The DRF algorithm is used by both YARN and Mesos but not Kubernetes. DRF prioritizes jobs requiring fewer resources so more jobs can be performed. Smaller jobs will not be starved for resources occupied by larger jobs. DRF treats each job, such as an AI training job or a big data analysis job, as a single unit for scheduling purposes. 

The binpack algorithm tries to ensure that any node that is occupied is occupied as fully as possible. It avoids scheduling empty nodes in favor of occupied nodes, and the more fully a node is occupied, the more likely it is to be scheduled. This algorithm calculates the resource utilization of each node. It concentrates your workloads in the cluster, which works better with the auto-scaling of Kubernetes clusters. With binpack, each container is treated as an individual scheduling unit.

The queue (proportion) algorithm is offered in YARN but not Kubernetes. Volcano makes it up for Kubernetes. This algorithm is used to control the overall resource allocation of a cluster. For example, if two teams in a company are sharing a pool of compute resources, queue can be used to specify that team A can use up to 60% of the total cluster resources, and team B up to 40%. The algorithm prioritizes the queue that has the lowest expected resource utilization.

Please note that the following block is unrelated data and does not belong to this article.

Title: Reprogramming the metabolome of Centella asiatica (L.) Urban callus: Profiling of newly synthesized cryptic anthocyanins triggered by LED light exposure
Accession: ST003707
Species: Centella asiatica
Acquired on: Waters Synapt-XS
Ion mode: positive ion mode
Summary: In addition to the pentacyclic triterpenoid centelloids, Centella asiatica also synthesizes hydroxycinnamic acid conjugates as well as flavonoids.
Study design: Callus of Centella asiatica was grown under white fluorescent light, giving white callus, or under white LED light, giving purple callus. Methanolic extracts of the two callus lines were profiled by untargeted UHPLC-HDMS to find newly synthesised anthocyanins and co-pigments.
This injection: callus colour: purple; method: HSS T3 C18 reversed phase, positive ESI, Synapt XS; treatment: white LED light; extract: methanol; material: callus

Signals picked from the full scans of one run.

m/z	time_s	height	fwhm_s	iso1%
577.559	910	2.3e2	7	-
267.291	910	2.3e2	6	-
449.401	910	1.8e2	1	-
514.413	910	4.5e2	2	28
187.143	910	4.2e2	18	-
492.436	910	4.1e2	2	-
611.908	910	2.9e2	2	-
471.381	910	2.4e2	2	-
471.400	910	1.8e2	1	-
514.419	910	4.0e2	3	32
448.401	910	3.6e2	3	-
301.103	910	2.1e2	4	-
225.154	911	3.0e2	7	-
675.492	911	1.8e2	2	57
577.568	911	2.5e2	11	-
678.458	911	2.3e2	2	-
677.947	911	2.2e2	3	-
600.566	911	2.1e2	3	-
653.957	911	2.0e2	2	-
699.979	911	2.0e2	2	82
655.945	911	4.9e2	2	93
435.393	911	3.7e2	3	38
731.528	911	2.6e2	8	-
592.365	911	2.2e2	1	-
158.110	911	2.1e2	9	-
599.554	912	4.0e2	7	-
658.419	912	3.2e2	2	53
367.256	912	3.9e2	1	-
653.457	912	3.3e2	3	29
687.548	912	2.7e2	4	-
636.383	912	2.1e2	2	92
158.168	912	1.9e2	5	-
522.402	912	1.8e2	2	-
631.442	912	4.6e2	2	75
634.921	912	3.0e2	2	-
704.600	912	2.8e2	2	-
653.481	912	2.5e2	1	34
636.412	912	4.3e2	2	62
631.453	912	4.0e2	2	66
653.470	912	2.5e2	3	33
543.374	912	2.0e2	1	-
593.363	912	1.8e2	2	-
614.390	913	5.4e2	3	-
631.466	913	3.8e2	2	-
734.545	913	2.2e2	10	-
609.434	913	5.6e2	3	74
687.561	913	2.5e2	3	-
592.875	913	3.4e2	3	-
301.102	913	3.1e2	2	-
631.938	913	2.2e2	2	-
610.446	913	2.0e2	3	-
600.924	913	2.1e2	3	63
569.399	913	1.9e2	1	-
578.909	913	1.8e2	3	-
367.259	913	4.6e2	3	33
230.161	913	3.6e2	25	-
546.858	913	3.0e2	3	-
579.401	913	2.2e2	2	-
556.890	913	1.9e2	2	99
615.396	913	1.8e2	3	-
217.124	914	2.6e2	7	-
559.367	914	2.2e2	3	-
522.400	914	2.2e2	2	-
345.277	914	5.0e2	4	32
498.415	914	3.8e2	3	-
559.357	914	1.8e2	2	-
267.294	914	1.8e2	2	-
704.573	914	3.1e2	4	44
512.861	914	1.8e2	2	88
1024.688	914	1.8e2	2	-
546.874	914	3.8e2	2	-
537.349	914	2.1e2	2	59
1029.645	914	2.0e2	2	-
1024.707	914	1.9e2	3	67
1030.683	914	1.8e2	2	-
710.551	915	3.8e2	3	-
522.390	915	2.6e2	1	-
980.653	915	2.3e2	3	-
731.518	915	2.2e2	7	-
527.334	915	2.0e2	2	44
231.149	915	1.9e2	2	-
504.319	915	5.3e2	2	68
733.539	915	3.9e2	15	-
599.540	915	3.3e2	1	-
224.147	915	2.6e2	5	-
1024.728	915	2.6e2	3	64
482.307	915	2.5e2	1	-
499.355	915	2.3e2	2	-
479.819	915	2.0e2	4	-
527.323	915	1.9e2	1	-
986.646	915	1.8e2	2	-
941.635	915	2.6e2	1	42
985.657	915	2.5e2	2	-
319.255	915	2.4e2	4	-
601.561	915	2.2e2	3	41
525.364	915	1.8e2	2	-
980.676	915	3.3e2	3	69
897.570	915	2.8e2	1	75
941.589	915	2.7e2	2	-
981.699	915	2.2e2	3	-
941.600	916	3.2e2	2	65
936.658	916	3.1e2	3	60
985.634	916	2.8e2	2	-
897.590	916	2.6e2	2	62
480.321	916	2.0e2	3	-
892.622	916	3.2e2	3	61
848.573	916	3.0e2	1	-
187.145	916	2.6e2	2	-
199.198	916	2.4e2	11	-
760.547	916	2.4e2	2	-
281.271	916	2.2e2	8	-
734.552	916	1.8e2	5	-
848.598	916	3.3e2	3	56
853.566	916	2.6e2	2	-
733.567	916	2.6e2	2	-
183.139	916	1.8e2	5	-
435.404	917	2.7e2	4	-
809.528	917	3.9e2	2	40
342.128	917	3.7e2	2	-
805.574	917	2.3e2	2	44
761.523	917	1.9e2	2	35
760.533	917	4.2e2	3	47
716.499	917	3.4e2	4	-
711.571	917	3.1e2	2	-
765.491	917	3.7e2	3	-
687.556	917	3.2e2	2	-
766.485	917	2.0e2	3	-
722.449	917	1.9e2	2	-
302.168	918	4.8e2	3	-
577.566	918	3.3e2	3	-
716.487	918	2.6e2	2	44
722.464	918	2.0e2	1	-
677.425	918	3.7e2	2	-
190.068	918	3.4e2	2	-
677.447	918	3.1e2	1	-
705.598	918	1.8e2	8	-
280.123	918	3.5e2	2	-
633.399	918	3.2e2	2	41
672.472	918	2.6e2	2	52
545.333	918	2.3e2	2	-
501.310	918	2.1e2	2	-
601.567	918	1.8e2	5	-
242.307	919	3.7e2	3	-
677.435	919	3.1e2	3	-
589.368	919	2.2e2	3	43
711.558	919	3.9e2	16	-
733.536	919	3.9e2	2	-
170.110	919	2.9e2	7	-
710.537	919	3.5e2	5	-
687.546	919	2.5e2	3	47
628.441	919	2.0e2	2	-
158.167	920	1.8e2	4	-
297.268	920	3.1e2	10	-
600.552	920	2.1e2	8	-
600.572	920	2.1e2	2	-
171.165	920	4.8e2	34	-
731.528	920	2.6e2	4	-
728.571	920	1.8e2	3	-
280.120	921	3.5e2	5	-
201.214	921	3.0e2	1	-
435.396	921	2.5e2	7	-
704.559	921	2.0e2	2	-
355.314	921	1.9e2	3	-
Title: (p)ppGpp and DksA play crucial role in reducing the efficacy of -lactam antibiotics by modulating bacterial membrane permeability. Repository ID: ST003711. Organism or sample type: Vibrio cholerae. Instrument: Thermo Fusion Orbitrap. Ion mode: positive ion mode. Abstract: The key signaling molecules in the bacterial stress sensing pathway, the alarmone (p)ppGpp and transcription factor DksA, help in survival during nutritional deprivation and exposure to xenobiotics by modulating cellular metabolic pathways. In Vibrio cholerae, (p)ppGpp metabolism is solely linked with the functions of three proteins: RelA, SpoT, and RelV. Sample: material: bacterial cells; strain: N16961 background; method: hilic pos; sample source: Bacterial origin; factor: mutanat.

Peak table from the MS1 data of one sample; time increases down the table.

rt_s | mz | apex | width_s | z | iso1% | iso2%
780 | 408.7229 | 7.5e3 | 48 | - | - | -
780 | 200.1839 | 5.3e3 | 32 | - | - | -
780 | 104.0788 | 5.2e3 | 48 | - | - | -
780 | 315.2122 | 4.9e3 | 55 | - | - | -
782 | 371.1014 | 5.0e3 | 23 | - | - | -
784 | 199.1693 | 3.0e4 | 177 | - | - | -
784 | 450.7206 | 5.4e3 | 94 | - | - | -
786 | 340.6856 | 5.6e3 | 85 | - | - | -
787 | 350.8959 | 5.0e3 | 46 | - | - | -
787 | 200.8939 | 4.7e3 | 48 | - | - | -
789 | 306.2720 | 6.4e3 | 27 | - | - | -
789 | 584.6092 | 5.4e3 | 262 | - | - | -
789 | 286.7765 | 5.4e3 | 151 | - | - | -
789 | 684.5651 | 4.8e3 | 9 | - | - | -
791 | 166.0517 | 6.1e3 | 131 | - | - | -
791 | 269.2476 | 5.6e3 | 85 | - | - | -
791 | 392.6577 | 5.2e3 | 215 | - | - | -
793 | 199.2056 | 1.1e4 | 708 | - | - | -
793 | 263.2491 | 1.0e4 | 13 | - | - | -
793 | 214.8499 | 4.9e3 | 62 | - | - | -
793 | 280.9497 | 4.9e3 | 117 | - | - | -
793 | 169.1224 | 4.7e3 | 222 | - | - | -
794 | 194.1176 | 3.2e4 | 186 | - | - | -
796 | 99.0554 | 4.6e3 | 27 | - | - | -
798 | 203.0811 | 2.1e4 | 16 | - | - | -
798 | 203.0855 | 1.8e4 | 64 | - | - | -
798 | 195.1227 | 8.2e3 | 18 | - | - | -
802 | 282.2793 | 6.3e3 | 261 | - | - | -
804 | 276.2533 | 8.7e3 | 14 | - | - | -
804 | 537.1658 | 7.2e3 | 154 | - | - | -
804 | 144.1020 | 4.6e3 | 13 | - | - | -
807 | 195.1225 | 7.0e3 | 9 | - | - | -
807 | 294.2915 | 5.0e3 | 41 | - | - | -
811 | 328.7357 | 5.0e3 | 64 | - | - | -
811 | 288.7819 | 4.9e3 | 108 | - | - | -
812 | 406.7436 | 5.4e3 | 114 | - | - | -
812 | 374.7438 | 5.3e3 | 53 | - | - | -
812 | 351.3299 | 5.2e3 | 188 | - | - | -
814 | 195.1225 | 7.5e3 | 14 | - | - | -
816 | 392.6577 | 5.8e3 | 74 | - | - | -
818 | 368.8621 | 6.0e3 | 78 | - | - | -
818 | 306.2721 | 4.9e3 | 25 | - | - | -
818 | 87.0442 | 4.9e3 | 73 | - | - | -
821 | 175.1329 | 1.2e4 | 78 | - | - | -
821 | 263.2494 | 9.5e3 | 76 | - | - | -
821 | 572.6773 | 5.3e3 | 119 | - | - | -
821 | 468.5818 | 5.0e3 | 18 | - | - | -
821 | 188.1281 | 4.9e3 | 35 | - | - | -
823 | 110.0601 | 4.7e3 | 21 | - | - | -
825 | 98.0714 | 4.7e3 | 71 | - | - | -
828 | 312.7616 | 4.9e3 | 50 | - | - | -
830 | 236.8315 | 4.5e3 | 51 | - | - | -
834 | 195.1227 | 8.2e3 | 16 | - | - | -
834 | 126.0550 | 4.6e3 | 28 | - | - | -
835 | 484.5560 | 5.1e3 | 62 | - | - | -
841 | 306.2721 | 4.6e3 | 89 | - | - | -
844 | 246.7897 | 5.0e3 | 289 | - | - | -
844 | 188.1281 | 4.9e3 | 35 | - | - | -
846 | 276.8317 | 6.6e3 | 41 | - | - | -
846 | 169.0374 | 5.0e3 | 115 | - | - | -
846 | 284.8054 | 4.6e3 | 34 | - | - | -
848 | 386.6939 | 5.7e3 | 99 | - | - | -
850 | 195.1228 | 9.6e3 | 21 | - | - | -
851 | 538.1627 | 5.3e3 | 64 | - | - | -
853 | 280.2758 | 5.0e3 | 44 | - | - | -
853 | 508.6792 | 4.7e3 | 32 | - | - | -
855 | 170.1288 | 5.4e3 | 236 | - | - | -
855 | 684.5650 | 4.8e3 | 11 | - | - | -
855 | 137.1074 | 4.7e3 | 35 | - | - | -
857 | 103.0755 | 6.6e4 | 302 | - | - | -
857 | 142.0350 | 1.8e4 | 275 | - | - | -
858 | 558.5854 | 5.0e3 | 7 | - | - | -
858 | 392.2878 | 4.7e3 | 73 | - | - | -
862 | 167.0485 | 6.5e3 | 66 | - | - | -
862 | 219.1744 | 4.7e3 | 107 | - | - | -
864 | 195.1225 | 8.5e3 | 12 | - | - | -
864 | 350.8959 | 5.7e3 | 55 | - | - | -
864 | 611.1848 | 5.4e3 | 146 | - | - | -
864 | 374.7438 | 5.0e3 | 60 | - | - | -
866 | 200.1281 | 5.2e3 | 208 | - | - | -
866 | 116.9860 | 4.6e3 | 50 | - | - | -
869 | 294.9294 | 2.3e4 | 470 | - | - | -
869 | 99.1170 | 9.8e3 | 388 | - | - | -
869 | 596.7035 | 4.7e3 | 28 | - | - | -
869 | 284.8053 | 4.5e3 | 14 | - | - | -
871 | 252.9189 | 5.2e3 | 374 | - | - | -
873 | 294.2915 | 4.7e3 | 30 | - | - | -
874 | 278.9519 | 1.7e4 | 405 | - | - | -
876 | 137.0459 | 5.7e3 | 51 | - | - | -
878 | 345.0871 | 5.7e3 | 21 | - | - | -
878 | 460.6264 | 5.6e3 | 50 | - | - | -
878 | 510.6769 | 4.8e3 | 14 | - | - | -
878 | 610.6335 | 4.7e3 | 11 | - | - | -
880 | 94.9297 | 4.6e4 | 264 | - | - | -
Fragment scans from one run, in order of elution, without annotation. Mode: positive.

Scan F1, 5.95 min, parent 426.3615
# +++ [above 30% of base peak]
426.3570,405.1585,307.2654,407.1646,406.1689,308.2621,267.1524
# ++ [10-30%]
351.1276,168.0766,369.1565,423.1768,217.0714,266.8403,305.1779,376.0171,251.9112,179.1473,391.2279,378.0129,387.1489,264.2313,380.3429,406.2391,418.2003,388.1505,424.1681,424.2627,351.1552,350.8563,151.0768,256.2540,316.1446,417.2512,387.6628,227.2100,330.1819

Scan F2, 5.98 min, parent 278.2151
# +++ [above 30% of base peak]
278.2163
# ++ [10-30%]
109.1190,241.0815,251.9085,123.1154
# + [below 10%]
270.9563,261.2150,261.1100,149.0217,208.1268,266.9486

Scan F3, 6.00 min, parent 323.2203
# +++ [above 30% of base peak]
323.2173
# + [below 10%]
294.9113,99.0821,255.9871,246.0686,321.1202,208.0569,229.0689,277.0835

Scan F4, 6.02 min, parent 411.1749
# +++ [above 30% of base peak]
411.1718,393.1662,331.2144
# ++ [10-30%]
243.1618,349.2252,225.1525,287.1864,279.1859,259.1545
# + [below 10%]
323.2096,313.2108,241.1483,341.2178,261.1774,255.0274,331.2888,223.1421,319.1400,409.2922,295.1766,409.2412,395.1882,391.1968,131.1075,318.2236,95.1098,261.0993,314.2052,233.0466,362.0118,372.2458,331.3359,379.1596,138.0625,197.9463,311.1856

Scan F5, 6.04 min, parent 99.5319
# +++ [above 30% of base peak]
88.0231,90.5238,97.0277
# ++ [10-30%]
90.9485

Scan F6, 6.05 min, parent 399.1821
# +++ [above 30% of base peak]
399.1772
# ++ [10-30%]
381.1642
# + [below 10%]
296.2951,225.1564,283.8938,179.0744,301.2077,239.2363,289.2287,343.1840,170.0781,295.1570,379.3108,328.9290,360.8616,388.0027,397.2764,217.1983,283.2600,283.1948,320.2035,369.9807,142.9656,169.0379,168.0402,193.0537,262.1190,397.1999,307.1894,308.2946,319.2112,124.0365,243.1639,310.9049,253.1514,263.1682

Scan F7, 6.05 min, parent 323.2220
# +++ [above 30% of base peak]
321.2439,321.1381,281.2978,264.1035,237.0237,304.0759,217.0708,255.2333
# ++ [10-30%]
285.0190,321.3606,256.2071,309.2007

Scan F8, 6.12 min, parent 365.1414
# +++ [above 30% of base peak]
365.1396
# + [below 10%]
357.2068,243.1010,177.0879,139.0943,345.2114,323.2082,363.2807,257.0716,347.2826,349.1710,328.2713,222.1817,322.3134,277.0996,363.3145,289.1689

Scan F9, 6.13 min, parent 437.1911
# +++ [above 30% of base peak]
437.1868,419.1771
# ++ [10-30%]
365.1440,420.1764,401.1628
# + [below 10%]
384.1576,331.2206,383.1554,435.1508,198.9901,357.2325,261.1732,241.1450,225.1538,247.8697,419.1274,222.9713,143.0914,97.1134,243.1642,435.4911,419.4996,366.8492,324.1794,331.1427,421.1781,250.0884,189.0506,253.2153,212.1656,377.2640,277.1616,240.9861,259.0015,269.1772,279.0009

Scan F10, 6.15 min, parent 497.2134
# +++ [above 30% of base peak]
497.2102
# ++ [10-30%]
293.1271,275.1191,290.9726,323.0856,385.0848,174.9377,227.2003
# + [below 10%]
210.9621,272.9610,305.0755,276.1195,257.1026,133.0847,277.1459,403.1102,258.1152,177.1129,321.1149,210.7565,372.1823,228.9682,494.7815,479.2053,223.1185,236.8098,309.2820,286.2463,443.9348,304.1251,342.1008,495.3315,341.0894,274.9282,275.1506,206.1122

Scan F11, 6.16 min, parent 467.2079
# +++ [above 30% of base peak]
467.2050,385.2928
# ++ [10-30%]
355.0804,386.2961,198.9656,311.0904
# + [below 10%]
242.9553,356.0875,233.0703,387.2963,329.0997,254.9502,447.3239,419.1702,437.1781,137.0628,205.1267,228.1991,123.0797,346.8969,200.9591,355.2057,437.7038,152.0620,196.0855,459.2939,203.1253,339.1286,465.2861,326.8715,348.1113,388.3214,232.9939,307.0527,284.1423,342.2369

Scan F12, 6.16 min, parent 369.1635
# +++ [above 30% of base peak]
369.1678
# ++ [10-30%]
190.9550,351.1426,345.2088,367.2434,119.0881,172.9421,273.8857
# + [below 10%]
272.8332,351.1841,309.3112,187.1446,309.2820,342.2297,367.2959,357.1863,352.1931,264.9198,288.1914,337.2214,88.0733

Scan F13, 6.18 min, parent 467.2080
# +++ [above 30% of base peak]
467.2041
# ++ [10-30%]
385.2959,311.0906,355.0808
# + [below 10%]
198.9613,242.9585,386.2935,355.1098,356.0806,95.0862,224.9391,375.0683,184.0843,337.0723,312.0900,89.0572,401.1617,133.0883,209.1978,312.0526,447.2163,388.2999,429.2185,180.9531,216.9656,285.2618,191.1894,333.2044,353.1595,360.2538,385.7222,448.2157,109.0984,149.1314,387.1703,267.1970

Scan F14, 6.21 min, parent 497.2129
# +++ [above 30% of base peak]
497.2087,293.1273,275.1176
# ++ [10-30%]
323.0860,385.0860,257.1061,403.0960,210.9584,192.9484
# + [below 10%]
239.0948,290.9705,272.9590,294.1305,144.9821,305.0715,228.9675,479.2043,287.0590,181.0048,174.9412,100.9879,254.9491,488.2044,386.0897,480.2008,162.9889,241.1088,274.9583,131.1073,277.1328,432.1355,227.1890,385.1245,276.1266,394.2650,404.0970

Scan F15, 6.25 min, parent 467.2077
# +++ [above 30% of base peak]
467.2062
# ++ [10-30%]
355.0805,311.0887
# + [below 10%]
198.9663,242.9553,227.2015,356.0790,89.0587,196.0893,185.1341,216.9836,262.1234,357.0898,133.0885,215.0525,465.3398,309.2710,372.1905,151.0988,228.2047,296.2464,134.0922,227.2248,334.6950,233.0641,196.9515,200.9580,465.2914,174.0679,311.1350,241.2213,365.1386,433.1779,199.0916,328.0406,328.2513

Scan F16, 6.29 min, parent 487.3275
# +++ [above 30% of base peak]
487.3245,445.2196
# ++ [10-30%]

Volcano has many scheduling algorithm plugins and conflicts may occur, so weight is introduced to each plugin. It ensures that a final scheduling decision can be made. For example, in Kubernetes scheduling, there are two stages, the predict stage and the priority stage. In the first stage, nodes that fail to meet requirements are filtered out. In the second stage, nodes are scored. The NodeOrder algorithm scores all nodes in the second stage according to the different weight of each algorithm plugin.